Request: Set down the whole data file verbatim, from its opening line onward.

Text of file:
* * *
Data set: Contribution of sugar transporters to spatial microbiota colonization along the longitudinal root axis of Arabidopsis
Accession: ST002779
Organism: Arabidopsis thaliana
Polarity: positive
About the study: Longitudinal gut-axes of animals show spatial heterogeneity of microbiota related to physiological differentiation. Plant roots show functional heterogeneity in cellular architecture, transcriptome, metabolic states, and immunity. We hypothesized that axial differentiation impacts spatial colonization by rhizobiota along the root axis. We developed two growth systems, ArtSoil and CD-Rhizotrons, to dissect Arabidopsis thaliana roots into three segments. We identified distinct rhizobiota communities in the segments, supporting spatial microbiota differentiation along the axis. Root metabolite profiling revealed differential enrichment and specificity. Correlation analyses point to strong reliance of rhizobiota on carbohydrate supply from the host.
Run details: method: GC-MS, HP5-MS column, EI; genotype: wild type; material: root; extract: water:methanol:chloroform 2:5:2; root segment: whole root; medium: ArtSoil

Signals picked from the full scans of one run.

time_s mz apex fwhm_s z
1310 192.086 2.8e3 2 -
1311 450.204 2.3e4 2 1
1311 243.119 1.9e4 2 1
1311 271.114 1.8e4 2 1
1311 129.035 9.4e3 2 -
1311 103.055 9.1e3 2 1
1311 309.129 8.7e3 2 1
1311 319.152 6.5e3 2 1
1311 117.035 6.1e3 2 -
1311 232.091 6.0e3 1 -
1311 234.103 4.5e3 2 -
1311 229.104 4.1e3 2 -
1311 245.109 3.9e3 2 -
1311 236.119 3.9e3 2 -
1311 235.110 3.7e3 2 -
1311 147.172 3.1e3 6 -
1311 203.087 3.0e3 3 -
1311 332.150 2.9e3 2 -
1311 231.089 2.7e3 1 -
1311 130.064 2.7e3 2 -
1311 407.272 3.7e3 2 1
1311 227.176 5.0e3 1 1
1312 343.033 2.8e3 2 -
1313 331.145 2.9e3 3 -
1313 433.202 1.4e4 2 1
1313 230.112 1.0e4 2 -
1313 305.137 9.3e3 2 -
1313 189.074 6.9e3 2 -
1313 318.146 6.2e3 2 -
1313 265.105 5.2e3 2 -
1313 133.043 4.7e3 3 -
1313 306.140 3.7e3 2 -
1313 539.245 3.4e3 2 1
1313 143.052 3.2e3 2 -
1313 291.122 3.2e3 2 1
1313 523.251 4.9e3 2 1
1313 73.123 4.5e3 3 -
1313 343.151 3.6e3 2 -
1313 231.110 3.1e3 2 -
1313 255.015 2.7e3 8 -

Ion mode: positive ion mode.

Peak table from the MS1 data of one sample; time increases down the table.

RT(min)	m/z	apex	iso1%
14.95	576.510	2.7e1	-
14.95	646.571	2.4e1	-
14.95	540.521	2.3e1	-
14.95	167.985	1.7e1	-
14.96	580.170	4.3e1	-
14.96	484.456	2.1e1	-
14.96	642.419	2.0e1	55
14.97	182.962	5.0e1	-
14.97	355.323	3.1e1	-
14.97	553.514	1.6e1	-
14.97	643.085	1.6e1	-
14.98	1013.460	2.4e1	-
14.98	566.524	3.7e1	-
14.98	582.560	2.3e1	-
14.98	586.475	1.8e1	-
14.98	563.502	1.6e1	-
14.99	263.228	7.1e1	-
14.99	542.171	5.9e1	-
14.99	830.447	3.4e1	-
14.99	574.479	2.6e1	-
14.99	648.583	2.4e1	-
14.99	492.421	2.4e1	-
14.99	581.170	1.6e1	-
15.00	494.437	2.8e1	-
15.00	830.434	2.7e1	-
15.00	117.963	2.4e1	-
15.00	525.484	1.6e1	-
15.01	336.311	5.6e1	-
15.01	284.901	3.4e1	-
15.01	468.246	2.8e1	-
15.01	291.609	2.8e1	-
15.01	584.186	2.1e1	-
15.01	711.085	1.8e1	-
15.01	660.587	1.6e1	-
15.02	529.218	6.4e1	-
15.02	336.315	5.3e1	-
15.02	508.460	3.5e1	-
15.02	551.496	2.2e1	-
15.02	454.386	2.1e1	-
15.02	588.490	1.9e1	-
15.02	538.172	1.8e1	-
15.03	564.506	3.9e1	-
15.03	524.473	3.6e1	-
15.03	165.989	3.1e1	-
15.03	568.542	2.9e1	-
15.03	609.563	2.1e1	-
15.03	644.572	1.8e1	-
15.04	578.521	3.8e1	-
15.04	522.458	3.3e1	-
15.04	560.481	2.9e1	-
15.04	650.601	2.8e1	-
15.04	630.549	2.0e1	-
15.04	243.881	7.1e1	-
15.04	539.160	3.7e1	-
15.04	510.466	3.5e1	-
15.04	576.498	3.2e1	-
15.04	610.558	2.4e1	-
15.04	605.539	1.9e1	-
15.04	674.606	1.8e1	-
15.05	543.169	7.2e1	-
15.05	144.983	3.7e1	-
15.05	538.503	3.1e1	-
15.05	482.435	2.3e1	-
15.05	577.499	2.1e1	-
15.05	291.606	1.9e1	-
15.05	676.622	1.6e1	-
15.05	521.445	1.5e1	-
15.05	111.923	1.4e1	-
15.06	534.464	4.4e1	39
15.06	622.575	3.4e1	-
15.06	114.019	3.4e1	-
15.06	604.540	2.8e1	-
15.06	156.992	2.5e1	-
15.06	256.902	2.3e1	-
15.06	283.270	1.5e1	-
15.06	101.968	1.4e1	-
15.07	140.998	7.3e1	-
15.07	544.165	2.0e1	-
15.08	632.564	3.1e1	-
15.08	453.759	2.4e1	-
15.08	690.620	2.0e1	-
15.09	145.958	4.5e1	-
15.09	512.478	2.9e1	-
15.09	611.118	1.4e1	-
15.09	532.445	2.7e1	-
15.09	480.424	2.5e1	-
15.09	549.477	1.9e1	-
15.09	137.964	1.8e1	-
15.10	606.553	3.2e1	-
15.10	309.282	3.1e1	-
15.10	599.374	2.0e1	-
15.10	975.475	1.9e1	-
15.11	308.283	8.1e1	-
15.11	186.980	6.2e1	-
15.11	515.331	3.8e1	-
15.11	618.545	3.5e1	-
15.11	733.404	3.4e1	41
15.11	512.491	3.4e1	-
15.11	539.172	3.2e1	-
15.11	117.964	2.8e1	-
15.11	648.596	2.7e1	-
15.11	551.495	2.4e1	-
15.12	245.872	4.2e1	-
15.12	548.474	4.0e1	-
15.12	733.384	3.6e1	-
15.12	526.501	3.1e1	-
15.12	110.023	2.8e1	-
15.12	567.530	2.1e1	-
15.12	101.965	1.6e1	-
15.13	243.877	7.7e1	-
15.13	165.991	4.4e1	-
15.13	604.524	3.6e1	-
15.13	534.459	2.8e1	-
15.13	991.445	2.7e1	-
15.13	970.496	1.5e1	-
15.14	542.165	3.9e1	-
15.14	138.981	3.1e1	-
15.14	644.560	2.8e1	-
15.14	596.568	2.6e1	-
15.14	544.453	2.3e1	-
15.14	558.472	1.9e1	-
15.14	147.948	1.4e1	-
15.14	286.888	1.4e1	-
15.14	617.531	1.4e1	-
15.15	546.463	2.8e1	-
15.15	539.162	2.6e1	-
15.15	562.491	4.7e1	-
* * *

Data set: Contribution of sugar transporters to spatial microbiota colonization along the longitudinal root axis of Arabidopsis
Accession: ST002779
Organism: Arabidopsis thaliana
Polarity: positive
About the study: Longitudinal gut-axes of animals show spatial heterogeneity of microbiota related to physiological differentiation. Plant roots show functional heterogeneity in cellular architecture, transcriptome, metabolic states, and immunity. We hypothesized that axial differentiation impacts spatial colonization by rhizobiota along the root axis. We developed two growth systems, ArtSoil and CD-Rhizotrons, to dissect Arabidopsis thaliana roots into three segments. We identified distinct rhizobiota communities in the segments, supporting spatial microbiota differentiation along the axis. Root metabolite profiling revealed differential enrichment and specificity. Correlation analyses point to strong reliance of rhizobiota on carbohydrate supply from the host.
Run details: method: GC-MS, HP5-MS column, EI; genotype: wild type; material: root; extract: water:methanol:chloroform 2:5:2; root segment: whole root; medium: ArtSoil

Signals picked from the full scans of one run.

time_s mz apex fwhm_s z
1310 192.086 2.8e3 2 -
1311 450.204 2.3e4 2 1
1311 243.119 1.9e4 2 1
1311 271.114 1.8e4 2 1
1311 129.035 9.4e3 2 -
1311 103.055 9.1e3 2 1
1311 309.129 8.7e3 2 1
1311 319.152 6.5e3 2 1
1311 117.035 6.1e3 2 -
1311 232.091 6.0e3 1 -
1311 234.103 4.5e3 2 -
1311 229.104 4.1e3 2 -
1311 245.109 3.9e3 2 -
1311 236.119 3.9e3 2 -
1311 235.110 3.7e3 2 -
1311 147.172 3.1e3 6 -
1311 203.087 3.0e3 3 -
1311 332.150 2.9e3 2 -
1311 231.089 2.7e3 1 -
1311 130.064 2.7e3 2 -
1311 407.272 3.7e3 2 1
1311 227.176 5.0e3 1 1
1312 343.033 2.8e3 2 -
1313 331.145 2.9e3 3 -
1313 433.202 1.4e4 2 1
1313 230.112 1.0e4 2 -
1313 305.137 9.3e3 2 -
1313 189.074 6.9e3 2 -
1313 318.146 6.2e3 2 -
1313 265.105 5.2e3 2 -
1313 133.043 4.7e3 3 -
1313 306.140 3.7e3 2 -
1313 539.245 3.4e3 2 1
1313 143.052 3.2e3 2 -
1313 291.122 3.2e3 2 1
1313 523.251 4.9e3 2 1
1313 73.123 4.5e3 3 -
1313 343.151 3.6e3 2 -
1313 231.110 3.1e3 2 -
1313 255.015 2.7e3 8 -

Ion mode: positive ion mode.

Peak table from the MS1 data of one sample; time increases down the table.

RT(min)	m/z	apex	iso1%
14.95	576.510	2.7e1	-
14.95	646.571	2.4e1	-
14.95	540.521	2.3e1	-
14.95	167.985	1.7e1	-
14.96	580.170	4.3e1	-
14.96	484.456	2.1e1	-
14.96	642.419	2.0e1	55
14.97	182.962	5.0e1	-
14.97	355.323	3.1e1	-
14.97	553.514	1.6e1	-
14.97	643.085	1.6e1	-
14.98	1013.460	2.4e1	-
14.98	566.524	3.7e1	-
14.98	582.560	2.3e1	-
14.98	586.475	1.8e1	-
14.98	563.502	1.6e1	-
14.99	263.228	7.1e1	-
14.99	542.171	5.9e1	-
14.99	830.447	3.4e1	-
14.99	574.479	2.6e1	-
14.99	648.583	2.4e1	-
14.99	492.421	2.4e1	-
14.99	581.170	1.6e1	-
15.00	494.437	2.8e1	-
15.00	830.434	2.7e1	-
15.00	117.963	2.4e1	-
15.00	525.484	1.6e1	-
15.01	336.311	5.6e1	-
15.01	284.901	3.4e1	-
15.01	468.246	2.8e1	-
15.01	291.609	2.8e1	-
15.01	584.186	2.1e1	-
15.01	711.085	1.8e1	-
15.01	660.587	1.6e1	-
15.02	529.218	6.4e1	-
15.02	336.315	5.3e1	-
15.02	508.460	3.5e1	-
15.02	551.496	2.2e1	-
15.02	454.386	2.1e1	-
15.02	588.490	1.9e1	-
15.02	538.172	1.8e1	-
15.03	564.506	3.9e1	-
15.03	524.473	3.6e1	-
15.03	165.989	3.1e1	-
15.03	568.542	2.9e1	-
15.03	609.563	2.1e1	-
15.03	644.572	1.8e1	-
15.04	578.521	3.8e1	-
15.04	522.458	3.3e1	-
15.04	560.481	2.9e1	-
15.04	650.601	2.8e1	-
15.04	630.549	2.0e1	-
15.04	243.881	7.1e1	-
15.04	539.160	3.7e1	-
15.04	510.466	3.5e1	-
15.04	576.498	3.2e1	-
15.04	610.558	2.4e1	-
15.04	605.539	1.9e1	-
15.04	674.606	1.8e1	-
15.05	543.169	7.2e1	-
15.05	144.983	3.7e1	-
15.05	538.503	3.1e1	-
15.05	482.435	2.3e1	-
15.05	577.499	2.1e1	-
15.05	291.606	1.9e1	-
15.05	676.622	1.6e1	-
15.05	521.445	1.5e1	-
15.05	111.923	1.4e1	-
15.06	534.464	4.4e1	39
15.06	622.575	3.4e1	-
15.06	114.019	3.4e1	-
15.06	604.540	2.8e1	-
15.06	156.992	2.5e1	-
15.06	256.902	2.3e1	-
15.06	283.270	1.5e1	-
15.06	101.968	1.4e1	-
15.07	140.998	7.3e1	-
15.07	544.165	2.0e1	-
15.08	632.564	3.1e1	-
15.08	453.759	2.4e1	-
15.08	690.620	2.0e1	-
15.09	145.958	4.5e1	-
15.09	512.478	2.9e1	-
15.09	611.118	1.4e1	-
15.09	532.445	2.7e1	-
15.09	480.424	2.5e1	-
15.09	549.477	1.9e1	-
15.09	137.964	1.8e1	-
15.10	606.553	3.2e1	-
15.10	309.282	3.1e1	-
15.10	599.374	2.0e1	-
15.10	975.475	1.9e1	-
15.11	308.283	8.1e1	-
15.11	186.980	6.2e1	-
15.11	515.331	3.8e1	-
15.11	618.545	3.5e1	-
15.11	733.404	3.4e1	41
15.11	512.491	3.4e1	-
15.11	539.172	3.2e1	-
15.11	117.964	2.8e1	-
15.11	648.596	2.7e1	-
15.11	551.495	2.4e1	-
15.12	245.872	4.2e1	-
15.12	548.474	4.0e1	-
15.12	733.384	3.6e1	-
15.12	526.501	3.1e1	-
15.12	110.023	2.8e1	-
15.12	567.530	2.1e1	-
15.12	101.965	1.6e1	-
15.13	243.877	7.7e1	-
15.13	165.991	4.4e1	-
15.13	604.524	3.6e1	-
15.13	534.459	2.8e1	-
15.13	991.445	2.7e1	-
15.13	970.496	1.5e1	-
15.14	542.165	3.9e1	-
15.14	138.981	3.1e1	-
15.14	644.560	2.8e1	-
15.14	596.568	2.6e1	-
15.14	544.453	2.3e1	-
15.14	558.472	1.9e1	-
15.14	147.948	1.4e1	-
15.14	286.888	1.4e1	-
15.14	617.531	1.4e1	-
15.15	546.463	2.8e1	-
15.15	539.162	2.6e1	-
15.15	562.491	4.7e1	-